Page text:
No, it’s not Christmas (sorry Andy Williams), it’s Springtime! For beekeepers, it’s a time of swarms, splits, new bees and hives.  For gardeners, it’s a time for cleanup, plantings, new gardens and watching the rebirth of nature.

This year, I’m adding another hive, same style as the other (Hardison Top Bar).  I just put the finishing touches on it, complete with my stenciled artwork.  Compare my hive to my friend Lucia’s who is starting beekeeping this year.  Some people have artistic talent, I definitely didn’t get that gene.

Amazing what you can do with a stencil.

Amazing what you can do with a stencil.

Lucia's beautifully painted hive

Lucia’s beautifully painted hive

I’m getting my new bees (3 lb. package/~10K bees) on Saturday from  from Tim Brod  of Highland Honey Bees.   I volunteered to help pass out the packages which I’m really looking forward to.  Hundreds of thousands of bees all around (luckily in cages) and excited beekeepers coming to pick up their new bees.  What fun! I helped a friend and his son install a package last weekend and the look of joy on their faces was incredible to watch.

The Boulder County Beekeepers e-mail list has been abuzz about swarms and new packages. Seems that the swarm season is well on it’s way.  Last year was a dismal year for swarms.  Bees swarm as a way of reproduction.   When the colony feels that it needs to expand (for many reasons) beyond it’s existing capacity, it starts raising new queens.   When they are close to hatching, the old queen leaves with roughly half of the workers who have gorged themselves with honey to find a new place to live.  This swarm of bees will fly for a while and settle on a branch, wall, fence, etc, surrounding the queen who is somewhere in the middle of the mass of bees.  From there, scout bees fly out to find a new place to live.   Many people see a bee swarm and are afraid, but the bees are fairly docile with their bellies full of honey.  The swarm may stay in place for 1-2 hours, then move on to another spot.  Beekeepers have a love/hate relationship with swarms.  If it’s your hive that swarms, you’ve just lost half your bees.  If you catch a swarm, it’s free bees!  So, if you find a swarm in your backyard, don’t call the exterminator – call the local beekeeper association (or your city offices who know who to contact) which maintains a swarm hot-line and some lucky beekeeper will gladly come out and take them away.  While you are waiting, sit and watch the swarm and marvel at what the bees are doing.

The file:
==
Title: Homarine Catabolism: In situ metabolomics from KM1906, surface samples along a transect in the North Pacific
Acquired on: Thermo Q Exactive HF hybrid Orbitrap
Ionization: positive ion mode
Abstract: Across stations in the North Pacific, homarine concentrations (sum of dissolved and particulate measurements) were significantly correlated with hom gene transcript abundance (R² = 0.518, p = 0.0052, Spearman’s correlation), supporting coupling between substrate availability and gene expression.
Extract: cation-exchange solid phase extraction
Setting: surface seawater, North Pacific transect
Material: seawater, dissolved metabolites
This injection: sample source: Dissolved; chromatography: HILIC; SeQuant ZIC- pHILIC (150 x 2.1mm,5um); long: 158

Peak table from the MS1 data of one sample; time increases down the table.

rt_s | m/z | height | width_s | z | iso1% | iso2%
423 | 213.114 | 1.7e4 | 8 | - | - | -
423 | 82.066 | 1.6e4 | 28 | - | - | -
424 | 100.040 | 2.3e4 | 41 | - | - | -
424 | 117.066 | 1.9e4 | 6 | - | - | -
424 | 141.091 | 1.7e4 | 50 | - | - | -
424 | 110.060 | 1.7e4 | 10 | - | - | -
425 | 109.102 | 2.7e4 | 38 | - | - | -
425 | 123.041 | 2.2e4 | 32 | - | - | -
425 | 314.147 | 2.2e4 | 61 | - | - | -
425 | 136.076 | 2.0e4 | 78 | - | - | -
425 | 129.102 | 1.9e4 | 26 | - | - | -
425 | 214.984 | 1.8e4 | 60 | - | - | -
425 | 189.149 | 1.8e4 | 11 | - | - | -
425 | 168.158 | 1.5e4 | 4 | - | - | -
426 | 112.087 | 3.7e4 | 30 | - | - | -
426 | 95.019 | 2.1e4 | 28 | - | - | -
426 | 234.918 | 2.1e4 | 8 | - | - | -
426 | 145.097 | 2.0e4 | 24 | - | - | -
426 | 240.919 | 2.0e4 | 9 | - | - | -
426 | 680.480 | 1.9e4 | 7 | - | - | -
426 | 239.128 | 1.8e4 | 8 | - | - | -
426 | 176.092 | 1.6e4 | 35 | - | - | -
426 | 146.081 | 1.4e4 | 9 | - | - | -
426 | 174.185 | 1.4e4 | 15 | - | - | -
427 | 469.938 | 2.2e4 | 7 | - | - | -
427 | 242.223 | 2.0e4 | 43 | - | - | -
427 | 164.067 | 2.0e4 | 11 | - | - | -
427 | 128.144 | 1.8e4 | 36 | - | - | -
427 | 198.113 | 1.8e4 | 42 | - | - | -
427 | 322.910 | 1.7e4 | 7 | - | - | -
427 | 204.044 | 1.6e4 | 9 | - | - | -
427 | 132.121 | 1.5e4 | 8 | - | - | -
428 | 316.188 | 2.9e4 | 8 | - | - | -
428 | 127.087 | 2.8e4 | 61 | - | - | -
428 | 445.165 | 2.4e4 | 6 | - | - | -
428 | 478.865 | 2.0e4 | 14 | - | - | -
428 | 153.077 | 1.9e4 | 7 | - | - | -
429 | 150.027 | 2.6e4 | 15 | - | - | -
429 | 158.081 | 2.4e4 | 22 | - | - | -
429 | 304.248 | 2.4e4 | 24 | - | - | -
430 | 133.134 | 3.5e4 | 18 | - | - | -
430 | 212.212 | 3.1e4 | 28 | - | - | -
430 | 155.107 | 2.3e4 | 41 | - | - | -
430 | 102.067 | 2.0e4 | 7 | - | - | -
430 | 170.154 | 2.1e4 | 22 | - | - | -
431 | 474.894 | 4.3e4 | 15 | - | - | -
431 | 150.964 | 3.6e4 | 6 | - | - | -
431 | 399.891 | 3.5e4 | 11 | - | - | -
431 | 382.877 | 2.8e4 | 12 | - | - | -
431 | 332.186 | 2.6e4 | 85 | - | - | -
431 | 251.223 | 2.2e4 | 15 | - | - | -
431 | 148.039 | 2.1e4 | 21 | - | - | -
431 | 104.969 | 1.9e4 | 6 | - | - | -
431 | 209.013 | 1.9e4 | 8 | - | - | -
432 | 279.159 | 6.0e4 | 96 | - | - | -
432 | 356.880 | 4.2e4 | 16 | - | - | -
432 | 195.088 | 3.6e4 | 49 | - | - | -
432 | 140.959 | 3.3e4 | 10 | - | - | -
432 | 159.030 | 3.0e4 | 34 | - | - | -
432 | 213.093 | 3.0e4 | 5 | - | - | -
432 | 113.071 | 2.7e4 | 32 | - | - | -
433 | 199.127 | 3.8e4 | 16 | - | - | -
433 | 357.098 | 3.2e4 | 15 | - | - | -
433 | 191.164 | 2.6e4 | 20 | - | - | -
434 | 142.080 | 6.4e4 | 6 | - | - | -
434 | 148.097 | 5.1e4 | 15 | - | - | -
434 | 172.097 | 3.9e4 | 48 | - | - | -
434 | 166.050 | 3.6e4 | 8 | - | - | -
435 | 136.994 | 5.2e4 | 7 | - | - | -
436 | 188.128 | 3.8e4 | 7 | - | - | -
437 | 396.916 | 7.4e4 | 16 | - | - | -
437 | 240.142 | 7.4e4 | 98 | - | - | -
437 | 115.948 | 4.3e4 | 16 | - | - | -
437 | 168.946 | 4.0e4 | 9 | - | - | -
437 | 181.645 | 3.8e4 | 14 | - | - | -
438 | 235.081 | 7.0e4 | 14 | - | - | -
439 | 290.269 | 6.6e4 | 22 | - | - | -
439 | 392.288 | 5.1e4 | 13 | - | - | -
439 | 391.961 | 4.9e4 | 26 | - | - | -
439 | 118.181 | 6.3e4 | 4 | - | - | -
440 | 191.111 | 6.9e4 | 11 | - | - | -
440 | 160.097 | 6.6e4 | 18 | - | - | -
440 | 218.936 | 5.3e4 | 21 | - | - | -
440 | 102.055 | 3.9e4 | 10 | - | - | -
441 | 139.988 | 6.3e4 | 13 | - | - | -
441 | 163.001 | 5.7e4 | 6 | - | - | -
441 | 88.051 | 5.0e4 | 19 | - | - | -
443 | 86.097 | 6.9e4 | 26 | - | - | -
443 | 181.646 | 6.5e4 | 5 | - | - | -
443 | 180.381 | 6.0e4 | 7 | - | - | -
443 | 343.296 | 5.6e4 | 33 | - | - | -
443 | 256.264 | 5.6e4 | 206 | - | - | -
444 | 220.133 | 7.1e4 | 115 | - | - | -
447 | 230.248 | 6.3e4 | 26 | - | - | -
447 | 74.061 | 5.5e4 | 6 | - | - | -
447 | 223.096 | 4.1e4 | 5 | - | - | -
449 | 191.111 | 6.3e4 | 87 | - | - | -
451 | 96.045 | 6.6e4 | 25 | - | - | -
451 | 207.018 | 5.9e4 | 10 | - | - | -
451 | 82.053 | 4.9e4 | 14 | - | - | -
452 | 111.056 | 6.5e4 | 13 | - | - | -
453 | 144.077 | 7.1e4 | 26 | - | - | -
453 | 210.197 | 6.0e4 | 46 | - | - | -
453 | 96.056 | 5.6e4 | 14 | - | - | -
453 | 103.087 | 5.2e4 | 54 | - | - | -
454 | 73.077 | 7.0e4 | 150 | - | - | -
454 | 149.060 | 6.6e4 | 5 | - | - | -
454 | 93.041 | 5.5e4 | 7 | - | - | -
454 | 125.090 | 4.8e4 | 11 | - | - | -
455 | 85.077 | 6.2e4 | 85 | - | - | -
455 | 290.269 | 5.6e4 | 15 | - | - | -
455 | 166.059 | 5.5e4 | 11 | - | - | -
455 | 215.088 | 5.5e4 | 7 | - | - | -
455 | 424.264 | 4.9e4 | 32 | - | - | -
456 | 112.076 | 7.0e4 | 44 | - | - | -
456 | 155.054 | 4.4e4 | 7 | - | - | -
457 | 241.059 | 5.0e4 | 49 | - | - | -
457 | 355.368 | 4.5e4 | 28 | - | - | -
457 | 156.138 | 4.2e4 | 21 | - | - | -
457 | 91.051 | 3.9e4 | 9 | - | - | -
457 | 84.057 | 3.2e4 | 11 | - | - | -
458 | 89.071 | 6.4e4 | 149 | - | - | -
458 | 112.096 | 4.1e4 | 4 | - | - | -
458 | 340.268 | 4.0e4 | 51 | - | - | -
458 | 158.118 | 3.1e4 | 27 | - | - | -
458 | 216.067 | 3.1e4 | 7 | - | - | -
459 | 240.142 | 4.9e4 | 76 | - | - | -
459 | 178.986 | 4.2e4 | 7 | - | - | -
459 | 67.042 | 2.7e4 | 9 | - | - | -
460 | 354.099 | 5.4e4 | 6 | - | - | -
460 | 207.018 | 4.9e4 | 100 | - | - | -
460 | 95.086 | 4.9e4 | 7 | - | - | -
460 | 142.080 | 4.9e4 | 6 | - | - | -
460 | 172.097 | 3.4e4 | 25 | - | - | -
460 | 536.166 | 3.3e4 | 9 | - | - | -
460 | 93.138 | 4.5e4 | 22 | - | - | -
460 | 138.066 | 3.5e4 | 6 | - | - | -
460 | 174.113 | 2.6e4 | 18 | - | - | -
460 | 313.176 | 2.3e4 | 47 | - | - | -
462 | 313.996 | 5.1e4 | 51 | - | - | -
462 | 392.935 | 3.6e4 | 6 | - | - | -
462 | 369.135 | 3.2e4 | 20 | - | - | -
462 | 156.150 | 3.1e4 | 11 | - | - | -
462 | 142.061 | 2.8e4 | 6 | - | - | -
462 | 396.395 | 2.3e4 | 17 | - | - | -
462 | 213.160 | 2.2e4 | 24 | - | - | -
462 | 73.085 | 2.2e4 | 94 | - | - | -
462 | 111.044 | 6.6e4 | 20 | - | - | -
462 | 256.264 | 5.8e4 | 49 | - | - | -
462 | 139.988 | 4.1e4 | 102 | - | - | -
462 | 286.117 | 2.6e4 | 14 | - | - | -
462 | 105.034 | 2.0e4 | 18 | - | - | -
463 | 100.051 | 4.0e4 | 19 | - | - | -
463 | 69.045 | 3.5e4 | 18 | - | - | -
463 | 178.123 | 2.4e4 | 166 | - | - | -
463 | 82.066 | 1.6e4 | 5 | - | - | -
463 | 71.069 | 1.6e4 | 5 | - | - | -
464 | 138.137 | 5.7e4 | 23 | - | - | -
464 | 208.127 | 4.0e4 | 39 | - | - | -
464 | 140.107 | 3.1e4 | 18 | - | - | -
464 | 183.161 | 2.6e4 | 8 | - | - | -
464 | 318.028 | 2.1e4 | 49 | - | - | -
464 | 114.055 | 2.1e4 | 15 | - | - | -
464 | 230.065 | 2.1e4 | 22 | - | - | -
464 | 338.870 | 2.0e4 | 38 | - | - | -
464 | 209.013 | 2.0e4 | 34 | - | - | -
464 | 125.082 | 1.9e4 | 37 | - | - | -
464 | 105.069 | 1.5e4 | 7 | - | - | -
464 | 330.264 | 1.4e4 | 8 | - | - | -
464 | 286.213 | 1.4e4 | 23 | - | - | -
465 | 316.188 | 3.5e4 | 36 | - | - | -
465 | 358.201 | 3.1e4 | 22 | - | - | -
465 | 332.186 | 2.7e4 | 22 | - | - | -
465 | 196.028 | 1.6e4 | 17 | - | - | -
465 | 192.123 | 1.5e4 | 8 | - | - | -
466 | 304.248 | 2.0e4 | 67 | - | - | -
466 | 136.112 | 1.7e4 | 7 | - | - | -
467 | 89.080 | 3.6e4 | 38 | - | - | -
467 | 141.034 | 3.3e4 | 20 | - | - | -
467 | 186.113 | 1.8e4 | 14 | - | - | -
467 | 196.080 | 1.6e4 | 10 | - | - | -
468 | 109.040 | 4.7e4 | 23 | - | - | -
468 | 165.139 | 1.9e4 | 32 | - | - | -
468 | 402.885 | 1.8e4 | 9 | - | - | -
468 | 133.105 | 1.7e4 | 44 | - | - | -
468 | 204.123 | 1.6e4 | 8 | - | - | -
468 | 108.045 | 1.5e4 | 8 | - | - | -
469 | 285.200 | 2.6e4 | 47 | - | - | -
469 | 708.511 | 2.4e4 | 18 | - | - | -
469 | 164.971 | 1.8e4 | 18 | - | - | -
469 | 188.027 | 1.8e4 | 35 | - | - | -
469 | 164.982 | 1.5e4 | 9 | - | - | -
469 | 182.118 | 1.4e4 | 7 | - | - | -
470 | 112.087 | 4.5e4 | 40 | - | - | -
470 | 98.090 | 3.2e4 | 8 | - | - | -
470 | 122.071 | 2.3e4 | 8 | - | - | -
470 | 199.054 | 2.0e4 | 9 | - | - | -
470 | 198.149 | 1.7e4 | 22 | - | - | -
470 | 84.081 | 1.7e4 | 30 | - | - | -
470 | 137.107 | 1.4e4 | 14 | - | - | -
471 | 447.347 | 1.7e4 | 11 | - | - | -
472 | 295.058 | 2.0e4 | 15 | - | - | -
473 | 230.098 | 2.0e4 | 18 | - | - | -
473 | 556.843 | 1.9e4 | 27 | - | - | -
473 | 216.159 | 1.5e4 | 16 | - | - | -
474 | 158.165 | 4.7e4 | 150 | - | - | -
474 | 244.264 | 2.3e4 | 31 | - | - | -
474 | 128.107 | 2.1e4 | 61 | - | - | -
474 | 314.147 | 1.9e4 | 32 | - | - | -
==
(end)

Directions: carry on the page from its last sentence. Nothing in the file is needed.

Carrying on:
Beekeepers sometimes try to prevent swarming by doing a split.  Basically, when you see queen cells being capped, you move the old queen, some brood, honey and some of the bees to a new hive, saving them the trouble of swarming.  The new virgin queens will emerge, one will kill the others and then she’ll take her mating flight and come back to rule the hive.  The old queen will start filling out her new kingdom.  I had hoped to make a split this year, but my bees are not feeling cramped  and there are not enough of them to swarm. They seem happy with the queen they have (no queen cells being made), so for now, I’m just going to let them be.